Ontario’s Occupational Health and Safety Act (OHSA): Everything you wanted to know but were afraid to ask

by | Feb 12, 2014 | For Employers

Mandatory health and safety awareness training is the latest obligation being imposed on Ontario employers under OHSA.

All employees must complete training by July 1, 2014. The Ministry of Labour will exempt employers who have already provided equivalent training to its employees. For more information on this new training requirement, click here.

Under Bill 168, a 2010 amendment to OHSA, employers were required to create workplace harassment policies and programs, as well as completing a workplace violence assessment.

It is difficult for an employer to keep up to date on its health and safety obligations. Certain policies and posters must be posted in the workplace. Certain policies have to be updated annually. Health and safety representatives must be elected from the organization’s workers.  The list goes on and on. For 7 things you should know about OHSA, click here.

If there is a “critical” injury an employer has certain reporting obligations to the Ministry of Labour.  When there has been a critical injury, the MOL often files charges against the employer for violating the OHSA. The courts will impose fines of up to $ 500 000 plus a 25% victim surcharge. Fines in connection with relatively minor injuries often exceed $ 50 000. For 5 things to keep in mind if there has been a workplace accident, click here.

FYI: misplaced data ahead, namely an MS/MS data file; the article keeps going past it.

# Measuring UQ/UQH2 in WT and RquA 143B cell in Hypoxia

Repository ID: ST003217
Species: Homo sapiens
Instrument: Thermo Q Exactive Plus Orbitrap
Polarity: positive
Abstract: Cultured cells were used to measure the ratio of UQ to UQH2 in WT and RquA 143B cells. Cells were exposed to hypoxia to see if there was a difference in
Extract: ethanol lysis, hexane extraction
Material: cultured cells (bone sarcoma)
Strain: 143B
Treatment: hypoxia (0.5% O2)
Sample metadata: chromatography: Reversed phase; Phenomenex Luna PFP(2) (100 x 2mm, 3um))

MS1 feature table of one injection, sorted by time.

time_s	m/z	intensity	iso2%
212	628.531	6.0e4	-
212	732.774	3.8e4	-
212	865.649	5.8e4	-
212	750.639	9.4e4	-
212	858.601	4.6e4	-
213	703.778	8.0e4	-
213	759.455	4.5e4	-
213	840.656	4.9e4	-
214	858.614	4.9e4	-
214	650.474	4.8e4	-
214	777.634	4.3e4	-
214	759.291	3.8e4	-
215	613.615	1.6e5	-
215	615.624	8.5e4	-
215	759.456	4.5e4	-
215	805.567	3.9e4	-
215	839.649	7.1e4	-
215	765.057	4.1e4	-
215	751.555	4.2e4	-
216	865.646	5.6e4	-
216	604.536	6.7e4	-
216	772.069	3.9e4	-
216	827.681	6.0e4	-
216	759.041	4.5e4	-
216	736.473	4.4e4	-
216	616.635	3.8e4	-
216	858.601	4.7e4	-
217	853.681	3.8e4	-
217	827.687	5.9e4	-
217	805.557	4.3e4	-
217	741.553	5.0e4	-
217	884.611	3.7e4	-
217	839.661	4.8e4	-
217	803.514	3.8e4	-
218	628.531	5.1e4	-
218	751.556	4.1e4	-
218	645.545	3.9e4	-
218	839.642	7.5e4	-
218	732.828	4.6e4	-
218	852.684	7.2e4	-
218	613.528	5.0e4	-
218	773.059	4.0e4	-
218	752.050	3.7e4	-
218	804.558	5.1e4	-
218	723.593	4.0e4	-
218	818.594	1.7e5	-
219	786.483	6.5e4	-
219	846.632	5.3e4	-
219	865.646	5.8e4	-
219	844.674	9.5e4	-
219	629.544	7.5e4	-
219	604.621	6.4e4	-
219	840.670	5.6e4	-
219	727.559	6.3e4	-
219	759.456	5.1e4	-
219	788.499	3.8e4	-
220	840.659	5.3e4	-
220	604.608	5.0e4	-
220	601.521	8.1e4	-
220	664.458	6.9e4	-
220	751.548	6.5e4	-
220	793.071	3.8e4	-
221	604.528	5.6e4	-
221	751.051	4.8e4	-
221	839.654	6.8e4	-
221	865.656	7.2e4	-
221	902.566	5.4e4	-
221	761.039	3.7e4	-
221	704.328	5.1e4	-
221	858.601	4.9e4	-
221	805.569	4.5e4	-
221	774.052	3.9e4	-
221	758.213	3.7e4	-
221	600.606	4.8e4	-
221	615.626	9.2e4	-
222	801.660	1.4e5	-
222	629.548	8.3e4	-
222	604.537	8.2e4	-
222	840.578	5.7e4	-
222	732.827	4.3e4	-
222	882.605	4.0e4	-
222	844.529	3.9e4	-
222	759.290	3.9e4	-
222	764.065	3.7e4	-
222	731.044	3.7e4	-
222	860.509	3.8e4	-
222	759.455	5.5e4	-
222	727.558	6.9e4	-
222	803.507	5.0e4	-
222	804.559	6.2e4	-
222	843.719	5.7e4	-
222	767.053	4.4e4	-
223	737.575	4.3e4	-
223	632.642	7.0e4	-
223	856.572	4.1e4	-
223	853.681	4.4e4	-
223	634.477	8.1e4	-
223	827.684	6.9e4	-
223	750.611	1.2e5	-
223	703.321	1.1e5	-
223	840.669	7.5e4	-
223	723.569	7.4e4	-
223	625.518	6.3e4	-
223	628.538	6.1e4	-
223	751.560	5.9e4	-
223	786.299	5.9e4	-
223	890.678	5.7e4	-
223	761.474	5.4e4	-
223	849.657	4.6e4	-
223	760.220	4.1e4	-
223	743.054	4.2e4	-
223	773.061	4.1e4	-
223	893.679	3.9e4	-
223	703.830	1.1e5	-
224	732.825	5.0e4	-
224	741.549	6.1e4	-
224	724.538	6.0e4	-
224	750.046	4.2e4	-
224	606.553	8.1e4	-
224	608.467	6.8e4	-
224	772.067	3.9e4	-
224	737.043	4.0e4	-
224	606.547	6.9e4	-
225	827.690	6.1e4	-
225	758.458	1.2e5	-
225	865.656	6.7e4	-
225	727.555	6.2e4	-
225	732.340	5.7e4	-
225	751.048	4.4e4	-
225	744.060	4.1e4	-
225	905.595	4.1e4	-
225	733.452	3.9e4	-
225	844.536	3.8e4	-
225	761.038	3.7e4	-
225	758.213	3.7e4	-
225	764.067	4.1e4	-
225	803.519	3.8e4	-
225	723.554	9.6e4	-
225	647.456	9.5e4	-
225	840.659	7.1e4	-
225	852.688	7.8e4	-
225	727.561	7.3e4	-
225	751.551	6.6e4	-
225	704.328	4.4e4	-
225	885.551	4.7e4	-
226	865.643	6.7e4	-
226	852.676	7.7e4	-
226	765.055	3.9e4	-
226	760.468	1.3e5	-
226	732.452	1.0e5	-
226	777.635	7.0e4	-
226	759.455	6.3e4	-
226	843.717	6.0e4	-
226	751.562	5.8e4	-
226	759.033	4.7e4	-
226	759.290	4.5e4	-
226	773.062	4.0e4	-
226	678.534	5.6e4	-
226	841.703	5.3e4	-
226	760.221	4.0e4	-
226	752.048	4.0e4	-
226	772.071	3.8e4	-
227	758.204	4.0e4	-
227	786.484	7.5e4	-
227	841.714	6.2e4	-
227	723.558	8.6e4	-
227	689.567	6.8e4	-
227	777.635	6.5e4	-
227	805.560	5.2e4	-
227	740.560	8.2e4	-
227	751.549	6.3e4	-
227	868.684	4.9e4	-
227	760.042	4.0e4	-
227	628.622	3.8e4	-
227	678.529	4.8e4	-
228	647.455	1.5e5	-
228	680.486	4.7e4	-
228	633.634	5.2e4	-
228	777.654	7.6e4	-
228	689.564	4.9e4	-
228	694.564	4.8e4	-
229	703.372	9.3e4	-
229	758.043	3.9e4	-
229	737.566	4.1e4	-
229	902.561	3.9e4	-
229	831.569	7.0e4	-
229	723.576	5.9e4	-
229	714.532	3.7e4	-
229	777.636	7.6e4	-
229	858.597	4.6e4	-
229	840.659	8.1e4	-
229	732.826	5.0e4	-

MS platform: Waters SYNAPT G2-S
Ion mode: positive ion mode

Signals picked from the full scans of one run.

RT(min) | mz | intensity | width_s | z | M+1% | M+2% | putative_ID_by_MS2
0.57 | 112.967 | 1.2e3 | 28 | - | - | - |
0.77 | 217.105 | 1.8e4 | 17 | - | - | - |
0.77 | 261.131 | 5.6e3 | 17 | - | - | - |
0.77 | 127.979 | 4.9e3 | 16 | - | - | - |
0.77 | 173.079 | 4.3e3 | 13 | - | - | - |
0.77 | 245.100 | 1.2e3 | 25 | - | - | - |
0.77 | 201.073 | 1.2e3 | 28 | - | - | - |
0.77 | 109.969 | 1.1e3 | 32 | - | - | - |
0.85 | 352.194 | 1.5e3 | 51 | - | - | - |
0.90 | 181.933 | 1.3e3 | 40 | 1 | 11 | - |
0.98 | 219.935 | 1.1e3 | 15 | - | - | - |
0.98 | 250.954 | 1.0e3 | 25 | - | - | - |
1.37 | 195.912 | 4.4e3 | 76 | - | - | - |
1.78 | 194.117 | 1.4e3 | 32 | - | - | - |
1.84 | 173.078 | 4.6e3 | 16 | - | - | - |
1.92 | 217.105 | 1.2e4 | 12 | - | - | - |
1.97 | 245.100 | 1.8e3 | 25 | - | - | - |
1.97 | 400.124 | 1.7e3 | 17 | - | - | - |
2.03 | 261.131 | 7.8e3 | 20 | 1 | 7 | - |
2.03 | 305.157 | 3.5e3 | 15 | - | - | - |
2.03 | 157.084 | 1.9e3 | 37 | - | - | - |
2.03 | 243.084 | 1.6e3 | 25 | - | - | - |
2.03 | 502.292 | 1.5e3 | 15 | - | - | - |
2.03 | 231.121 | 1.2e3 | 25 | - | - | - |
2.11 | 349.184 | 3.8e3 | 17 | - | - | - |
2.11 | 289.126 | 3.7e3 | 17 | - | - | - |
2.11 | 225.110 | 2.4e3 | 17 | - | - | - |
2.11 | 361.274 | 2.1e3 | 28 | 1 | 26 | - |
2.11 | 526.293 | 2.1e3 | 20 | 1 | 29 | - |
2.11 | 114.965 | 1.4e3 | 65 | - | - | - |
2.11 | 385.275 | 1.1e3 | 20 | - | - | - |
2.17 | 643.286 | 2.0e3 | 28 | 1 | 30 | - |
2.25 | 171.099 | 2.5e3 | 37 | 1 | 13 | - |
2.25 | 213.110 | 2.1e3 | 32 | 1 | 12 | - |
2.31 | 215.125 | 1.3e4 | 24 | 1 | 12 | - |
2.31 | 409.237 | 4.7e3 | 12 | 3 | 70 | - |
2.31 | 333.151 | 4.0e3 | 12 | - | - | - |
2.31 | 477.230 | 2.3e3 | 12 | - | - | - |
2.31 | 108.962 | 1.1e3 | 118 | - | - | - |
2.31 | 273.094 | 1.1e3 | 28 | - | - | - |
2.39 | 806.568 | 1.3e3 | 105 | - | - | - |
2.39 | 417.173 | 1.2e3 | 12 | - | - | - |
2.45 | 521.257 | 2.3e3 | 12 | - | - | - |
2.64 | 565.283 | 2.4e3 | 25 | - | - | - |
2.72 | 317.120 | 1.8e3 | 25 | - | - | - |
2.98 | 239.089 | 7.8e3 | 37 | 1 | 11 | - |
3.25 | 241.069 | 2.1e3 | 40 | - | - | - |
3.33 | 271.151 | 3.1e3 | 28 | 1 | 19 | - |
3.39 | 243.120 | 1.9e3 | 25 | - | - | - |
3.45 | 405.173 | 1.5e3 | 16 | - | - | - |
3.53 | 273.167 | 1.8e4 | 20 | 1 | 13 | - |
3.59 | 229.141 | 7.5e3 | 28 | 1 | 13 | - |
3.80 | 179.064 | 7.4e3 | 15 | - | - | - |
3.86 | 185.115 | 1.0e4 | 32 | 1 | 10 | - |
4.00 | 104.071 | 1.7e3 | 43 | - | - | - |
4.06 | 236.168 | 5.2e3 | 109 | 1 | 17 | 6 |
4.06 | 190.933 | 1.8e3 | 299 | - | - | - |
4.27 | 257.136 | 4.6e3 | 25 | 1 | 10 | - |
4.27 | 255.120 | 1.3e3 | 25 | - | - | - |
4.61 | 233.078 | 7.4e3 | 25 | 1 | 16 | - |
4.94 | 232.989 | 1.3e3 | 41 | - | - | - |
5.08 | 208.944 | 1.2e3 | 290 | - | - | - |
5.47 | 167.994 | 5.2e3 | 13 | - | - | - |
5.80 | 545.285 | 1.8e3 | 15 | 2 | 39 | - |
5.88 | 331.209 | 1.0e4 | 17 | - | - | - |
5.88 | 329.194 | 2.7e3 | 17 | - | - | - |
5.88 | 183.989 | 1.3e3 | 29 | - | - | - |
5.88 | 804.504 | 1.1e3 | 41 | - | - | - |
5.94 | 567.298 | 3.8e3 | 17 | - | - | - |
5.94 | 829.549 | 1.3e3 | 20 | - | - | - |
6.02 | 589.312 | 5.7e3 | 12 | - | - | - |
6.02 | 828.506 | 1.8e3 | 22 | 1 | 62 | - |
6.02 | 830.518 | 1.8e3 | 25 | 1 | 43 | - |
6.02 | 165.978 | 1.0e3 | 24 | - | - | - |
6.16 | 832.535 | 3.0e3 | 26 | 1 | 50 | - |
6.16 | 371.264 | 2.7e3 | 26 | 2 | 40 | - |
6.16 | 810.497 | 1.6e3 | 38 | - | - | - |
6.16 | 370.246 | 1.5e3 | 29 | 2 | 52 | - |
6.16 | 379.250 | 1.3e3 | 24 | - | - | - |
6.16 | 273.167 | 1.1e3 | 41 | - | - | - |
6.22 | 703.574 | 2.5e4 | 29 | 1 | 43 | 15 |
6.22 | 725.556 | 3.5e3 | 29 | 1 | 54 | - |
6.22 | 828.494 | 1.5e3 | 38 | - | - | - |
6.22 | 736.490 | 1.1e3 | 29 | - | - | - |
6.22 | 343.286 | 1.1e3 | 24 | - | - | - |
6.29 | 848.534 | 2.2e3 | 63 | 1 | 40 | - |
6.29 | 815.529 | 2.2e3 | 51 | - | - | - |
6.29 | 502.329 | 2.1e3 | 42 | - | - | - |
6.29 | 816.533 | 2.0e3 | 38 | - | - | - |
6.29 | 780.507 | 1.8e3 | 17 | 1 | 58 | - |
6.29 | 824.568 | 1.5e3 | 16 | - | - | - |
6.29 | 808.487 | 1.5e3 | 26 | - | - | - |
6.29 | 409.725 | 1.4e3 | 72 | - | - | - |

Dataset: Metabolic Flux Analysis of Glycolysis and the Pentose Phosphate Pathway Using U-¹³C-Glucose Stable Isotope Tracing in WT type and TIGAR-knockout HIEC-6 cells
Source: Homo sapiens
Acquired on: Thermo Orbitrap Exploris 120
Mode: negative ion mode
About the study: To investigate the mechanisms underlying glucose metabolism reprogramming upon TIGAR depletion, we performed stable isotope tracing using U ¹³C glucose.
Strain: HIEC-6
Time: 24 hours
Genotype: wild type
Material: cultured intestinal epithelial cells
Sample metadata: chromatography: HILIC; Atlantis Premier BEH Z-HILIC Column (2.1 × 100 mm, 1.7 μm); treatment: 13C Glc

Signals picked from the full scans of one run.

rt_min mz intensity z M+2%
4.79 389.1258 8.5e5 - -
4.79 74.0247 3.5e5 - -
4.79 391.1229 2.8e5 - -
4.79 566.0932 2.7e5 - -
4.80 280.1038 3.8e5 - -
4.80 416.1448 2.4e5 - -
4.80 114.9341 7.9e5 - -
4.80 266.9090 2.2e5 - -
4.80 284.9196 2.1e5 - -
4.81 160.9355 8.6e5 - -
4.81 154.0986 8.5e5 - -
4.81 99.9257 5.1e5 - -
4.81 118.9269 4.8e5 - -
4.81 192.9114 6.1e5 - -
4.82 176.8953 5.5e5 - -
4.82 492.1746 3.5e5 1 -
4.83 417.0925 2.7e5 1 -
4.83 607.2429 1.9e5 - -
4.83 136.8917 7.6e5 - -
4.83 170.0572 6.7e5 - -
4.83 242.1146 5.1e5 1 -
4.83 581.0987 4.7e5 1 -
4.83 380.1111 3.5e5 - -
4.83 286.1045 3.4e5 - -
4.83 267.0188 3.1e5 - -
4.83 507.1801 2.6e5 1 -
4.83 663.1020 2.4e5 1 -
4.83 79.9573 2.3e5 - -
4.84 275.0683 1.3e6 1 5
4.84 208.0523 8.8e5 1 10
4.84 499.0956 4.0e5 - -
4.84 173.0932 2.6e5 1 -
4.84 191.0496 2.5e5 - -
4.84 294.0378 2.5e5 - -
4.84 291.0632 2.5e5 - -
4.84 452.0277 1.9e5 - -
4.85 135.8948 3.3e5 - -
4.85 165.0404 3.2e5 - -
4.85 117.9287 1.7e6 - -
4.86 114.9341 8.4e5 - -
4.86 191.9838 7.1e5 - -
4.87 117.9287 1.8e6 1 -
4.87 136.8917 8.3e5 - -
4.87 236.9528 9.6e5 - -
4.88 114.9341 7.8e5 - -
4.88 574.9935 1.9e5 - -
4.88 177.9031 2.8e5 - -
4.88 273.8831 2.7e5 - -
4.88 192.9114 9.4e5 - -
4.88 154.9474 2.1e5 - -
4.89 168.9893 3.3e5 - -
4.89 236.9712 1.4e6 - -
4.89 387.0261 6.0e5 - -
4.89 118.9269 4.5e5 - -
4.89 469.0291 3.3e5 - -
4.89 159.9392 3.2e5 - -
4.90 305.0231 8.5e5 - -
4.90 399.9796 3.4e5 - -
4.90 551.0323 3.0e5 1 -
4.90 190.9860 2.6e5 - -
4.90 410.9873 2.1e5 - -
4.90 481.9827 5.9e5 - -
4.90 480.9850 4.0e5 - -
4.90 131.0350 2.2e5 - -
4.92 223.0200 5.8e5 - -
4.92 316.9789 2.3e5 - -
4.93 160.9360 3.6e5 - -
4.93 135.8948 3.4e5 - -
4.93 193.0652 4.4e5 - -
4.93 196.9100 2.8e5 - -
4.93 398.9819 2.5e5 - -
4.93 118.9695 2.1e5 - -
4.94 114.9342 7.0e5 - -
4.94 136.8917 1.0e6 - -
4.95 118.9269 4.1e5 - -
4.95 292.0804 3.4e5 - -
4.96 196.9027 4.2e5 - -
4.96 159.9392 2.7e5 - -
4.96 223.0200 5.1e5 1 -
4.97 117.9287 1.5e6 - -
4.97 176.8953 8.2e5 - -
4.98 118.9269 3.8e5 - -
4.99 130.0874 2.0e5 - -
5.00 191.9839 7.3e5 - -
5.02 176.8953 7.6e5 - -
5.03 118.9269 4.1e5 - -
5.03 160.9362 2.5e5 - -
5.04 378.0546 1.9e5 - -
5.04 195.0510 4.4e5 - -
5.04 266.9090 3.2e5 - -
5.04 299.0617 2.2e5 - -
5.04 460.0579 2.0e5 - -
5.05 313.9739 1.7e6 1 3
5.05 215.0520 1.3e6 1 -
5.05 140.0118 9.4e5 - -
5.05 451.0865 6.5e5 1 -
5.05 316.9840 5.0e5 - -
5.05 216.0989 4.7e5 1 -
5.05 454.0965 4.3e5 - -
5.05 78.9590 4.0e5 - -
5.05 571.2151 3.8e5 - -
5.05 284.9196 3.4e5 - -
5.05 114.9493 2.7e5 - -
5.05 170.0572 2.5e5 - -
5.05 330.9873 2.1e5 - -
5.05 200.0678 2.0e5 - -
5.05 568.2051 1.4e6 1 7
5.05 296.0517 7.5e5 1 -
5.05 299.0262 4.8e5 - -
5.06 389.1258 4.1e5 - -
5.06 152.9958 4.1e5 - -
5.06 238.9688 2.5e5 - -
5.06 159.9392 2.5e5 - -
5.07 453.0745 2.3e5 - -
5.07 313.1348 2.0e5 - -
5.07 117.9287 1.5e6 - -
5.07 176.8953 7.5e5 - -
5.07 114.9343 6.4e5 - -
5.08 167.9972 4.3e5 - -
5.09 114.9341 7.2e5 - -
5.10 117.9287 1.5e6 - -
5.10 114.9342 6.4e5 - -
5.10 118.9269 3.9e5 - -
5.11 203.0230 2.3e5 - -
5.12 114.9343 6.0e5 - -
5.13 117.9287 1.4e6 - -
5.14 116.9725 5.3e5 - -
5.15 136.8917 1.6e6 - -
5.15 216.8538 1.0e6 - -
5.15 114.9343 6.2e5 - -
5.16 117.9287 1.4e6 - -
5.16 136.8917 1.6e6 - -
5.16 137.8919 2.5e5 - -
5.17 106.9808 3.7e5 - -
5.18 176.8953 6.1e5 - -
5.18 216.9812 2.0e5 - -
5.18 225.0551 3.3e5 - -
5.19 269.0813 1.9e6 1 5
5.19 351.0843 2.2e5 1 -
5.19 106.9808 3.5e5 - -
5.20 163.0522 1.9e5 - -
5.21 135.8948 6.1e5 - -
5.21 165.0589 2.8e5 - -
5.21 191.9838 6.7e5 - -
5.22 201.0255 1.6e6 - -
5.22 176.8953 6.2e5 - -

If you have any questions about the Occupational Health & Safety Act, please contact our managing partner, Doug MacLeod, at 416 317-9894 or at [email protected]

The material and information in this blog and this website are for general information only. They should not be relied on as legal advice or opinion. The authors make no claims, promises, or guarantees about the accuracy, completeness, or adequacy of any information referred to in this blog or its links. No person should act or refrain from acting in reliance on any information found on this website or blog. Readers should obtain appropriate professional advice from a lawyer duly licensed in the relevant jurisdiction. These materials do not create a lawyer-client relationship between you and any of the authors or the MacLeod Law Firm.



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